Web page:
One of the gladdest moments of human life, methinks, is the departure upon a distant journey into unknown lands. Shaking off with one mighty effort the fetters of habit, the leaden weight of routine, the cloak of many cares and the slavery of home, man feels once more happySir Richard Burton
Welcome to the start of our epic 5-month journey in an overland truck from Chennai in the south of India up the length of India into Nepal, Tibet, China, Kyrgyzstan, Tajikistan, Uzbekistan, Turkmenistan, Azerbaijan, Georgia, Turkey, Bulgaria, Romania, Hungary, Austria, Germany, France, finishing in London.
India with a population of more than a billion people can be a bit of a shock to the system when you first arrive. I had almost forgotten what it was a like when I arrived back, though the moment you leave the plane you can feel and smell it. Was great to meet up with Riki an old India hand that I would be working with as far as Kathmandu. A Kiwi’s go not that bad as long as they don’t win the cricket! We had worked together in 2006 when we had both come through China and Tibet together. After a quick meeting to check that the Kingfisher (local Beer) was cold and still the drink of choice we where very soon onto discussing what our group would be like.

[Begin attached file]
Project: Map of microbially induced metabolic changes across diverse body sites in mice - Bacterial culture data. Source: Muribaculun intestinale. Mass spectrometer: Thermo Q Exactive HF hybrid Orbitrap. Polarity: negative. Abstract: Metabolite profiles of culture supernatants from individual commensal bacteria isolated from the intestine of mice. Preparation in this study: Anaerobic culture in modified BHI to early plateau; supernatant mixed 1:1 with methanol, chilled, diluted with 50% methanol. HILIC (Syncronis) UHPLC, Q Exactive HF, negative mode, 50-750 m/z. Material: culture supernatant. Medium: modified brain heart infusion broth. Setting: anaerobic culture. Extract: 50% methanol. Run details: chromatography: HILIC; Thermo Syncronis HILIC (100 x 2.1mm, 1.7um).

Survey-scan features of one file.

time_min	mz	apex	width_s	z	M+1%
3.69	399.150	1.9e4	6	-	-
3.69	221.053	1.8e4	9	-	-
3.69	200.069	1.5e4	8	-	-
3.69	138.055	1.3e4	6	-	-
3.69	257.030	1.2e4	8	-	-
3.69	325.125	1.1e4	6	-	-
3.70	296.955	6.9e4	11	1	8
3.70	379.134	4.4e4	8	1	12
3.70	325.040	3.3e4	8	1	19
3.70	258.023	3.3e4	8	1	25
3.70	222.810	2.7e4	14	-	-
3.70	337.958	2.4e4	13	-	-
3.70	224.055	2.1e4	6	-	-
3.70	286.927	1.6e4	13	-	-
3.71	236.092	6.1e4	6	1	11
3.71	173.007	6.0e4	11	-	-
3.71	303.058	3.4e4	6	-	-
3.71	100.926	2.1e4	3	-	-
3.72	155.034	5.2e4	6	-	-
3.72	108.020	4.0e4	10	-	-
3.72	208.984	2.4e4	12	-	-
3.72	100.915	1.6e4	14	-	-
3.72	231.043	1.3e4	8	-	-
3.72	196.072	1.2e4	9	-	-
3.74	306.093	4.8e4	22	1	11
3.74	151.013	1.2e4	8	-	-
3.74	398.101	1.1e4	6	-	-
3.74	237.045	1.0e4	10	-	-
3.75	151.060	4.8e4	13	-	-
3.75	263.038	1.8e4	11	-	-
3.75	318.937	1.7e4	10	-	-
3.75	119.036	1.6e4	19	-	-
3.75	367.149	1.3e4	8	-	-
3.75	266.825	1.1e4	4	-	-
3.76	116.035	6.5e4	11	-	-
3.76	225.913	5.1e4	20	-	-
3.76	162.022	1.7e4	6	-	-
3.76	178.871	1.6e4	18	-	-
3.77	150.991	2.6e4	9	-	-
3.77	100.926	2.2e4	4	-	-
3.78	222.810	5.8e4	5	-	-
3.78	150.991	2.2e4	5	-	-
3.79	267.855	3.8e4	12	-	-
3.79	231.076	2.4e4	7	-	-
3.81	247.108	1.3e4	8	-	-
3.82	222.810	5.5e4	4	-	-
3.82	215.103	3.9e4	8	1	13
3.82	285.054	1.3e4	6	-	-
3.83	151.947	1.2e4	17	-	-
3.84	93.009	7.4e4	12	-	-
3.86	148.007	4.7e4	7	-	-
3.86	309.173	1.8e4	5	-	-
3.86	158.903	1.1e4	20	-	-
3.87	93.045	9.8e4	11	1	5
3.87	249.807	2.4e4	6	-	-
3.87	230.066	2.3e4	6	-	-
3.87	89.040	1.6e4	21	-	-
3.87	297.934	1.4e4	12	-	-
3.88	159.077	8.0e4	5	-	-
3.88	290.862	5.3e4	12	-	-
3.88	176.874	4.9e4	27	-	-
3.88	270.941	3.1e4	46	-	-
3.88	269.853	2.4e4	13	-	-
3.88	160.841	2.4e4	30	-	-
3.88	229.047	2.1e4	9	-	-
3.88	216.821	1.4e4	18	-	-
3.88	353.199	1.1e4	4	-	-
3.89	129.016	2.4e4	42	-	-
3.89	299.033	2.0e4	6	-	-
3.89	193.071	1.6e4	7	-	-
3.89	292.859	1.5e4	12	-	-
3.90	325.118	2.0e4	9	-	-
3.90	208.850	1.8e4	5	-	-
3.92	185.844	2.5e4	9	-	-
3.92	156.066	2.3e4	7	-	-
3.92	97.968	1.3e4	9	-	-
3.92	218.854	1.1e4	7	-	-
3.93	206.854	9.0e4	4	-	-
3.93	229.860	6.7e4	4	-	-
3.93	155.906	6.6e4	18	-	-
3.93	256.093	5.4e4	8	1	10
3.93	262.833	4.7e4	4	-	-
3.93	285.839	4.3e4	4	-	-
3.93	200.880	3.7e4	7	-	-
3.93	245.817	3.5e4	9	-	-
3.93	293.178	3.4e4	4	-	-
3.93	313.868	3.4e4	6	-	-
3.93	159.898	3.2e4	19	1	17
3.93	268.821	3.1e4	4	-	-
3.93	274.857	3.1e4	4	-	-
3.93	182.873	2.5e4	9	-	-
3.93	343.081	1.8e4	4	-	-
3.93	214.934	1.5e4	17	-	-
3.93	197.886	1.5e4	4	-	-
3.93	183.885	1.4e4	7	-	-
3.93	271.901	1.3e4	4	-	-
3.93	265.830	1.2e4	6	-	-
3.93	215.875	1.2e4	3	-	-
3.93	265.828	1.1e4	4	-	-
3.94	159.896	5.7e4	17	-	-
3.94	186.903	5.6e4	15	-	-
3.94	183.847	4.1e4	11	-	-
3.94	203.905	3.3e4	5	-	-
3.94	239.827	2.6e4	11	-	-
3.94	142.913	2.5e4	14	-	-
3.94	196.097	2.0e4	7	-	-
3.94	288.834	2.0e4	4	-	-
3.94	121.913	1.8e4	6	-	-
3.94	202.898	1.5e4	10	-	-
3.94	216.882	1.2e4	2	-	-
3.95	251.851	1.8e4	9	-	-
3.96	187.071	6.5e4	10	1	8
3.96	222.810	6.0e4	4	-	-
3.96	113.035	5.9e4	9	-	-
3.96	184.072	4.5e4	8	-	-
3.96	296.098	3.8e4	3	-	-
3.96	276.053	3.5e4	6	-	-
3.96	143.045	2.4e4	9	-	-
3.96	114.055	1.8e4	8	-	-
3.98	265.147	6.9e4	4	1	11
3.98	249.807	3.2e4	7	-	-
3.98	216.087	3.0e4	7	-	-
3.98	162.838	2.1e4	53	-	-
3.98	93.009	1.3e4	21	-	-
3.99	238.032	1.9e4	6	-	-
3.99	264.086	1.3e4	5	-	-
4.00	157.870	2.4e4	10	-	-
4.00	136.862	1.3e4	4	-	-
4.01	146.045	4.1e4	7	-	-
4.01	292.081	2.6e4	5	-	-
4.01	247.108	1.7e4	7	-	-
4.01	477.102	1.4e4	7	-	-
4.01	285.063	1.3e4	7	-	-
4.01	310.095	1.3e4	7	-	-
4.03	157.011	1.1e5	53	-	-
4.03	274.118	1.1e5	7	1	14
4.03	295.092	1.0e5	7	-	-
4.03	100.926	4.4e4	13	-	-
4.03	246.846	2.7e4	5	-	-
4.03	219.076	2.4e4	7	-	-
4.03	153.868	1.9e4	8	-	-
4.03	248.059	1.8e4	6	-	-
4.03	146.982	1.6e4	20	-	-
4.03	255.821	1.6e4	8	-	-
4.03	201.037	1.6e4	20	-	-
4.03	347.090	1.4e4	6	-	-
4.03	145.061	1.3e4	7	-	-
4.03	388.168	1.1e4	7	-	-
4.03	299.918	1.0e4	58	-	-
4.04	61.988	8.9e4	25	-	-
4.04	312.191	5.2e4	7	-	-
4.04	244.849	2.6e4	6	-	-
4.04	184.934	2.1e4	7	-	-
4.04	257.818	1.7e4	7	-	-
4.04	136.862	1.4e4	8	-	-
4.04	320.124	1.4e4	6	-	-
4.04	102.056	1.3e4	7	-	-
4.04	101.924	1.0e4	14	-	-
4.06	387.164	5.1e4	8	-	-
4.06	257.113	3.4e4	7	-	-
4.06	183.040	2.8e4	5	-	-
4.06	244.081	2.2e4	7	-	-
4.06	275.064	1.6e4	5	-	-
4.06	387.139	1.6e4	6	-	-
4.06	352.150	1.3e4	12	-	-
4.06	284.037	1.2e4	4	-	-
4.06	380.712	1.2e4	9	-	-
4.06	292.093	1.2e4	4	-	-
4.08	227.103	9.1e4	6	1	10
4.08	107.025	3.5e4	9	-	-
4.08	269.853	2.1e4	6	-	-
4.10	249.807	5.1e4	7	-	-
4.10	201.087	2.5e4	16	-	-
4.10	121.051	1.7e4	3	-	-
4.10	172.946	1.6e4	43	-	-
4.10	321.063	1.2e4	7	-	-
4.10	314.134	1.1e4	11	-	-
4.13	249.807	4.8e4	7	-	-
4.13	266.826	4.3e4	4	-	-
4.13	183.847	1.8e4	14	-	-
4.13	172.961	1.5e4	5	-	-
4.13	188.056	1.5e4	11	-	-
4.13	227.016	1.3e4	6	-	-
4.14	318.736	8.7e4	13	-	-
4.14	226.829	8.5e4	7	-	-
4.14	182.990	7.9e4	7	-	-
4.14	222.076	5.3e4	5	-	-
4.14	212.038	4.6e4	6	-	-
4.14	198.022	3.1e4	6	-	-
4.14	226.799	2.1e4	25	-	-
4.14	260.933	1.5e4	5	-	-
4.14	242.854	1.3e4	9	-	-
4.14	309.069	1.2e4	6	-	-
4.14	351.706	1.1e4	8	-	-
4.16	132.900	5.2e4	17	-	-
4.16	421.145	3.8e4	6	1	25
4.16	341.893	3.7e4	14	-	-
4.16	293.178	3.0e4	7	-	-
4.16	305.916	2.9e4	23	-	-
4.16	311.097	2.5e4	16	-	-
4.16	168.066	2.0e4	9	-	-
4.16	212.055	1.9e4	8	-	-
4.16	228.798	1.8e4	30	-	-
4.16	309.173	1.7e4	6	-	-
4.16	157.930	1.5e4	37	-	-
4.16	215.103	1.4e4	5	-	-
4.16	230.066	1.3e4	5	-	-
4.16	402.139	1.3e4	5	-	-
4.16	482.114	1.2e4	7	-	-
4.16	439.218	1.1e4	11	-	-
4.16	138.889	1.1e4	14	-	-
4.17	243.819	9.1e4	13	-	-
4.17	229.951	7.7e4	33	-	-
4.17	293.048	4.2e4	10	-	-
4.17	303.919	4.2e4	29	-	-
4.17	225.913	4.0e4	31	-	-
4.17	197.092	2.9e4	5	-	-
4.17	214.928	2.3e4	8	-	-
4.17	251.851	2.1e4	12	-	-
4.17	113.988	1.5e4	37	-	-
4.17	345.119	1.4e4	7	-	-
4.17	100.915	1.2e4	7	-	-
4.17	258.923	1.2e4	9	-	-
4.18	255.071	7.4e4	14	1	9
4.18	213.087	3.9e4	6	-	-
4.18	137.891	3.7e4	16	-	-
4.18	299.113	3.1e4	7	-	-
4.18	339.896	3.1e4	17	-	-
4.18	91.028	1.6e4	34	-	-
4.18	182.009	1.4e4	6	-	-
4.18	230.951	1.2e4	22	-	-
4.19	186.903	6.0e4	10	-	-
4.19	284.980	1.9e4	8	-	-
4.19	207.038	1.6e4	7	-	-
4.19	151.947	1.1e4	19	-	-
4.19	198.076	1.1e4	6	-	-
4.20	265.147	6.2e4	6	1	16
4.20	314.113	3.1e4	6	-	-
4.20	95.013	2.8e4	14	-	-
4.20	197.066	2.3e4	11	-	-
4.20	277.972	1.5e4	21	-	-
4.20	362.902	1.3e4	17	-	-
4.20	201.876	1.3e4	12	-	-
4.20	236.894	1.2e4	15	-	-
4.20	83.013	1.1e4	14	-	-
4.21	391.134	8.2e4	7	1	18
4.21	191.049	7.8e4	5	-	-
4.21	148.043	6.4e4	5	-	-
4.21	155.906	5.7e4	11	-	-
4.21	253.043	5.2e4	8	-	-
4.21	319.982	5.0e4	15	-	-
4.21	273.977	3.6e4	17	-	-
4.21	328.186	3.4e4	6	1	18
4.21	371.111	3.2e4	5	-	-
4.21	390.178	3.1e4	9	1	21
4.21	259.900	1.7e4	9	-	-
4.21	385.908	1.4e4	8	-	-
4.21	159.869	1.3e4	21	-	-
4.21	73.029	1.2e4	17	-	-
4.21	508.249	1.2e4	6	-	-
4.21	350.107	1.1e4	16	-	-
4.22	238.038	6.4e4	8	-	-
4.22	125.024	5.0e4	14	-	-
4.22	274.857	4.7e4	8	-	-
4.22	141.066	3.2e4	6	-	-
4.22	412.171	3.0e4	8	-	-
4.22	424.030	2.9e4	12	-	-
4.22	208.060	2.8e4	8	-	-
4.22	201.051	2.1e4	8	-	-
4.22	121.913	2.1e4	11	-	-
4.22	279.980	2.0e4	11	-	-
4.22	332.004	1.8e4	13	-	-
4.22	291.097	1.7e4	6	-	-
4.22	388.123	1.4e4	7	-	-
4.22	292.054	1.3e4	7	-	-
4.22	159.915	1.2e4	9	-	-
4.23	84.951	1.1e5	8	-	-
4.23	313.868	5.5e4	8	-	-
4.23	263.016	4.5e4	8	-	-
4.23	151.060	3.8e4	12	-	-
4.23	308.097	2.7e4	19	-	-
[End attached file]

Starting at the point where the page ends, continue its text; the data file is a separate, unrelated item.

On this first leg we only have 8 people travelling with use, a fairly small group as far as Mumbai. It’s quite amusing to try build a picture of a group based on the info you have, like age, sex and occupation! With Bob the oldest member at 65 from the USA to Ben at 19 taking a gap year from the UK its is a diverse group.
Later that evening we met up with 6 of the group and headed off for dinner. We decided to head to a roof top restaurant with cheap and cheerful Indian food and with the national passion for cricket a big screen TV to watch the Kiwis play some cricket. One thing led to another and eventually ended up having a rickshaw race back to the hotel. All a bit messy when my Muppet driver managed to role in the last corner, no major damage, but was decided that for future reference rickshaws where best use as a means of transport only!
The following morning after meeting up with the whole group for the first time, had to admit yet again that this style of travel seems to bring a good crowd of people together almost every time. Having met and chatted to everybody there is no doubt we are in for a great trip!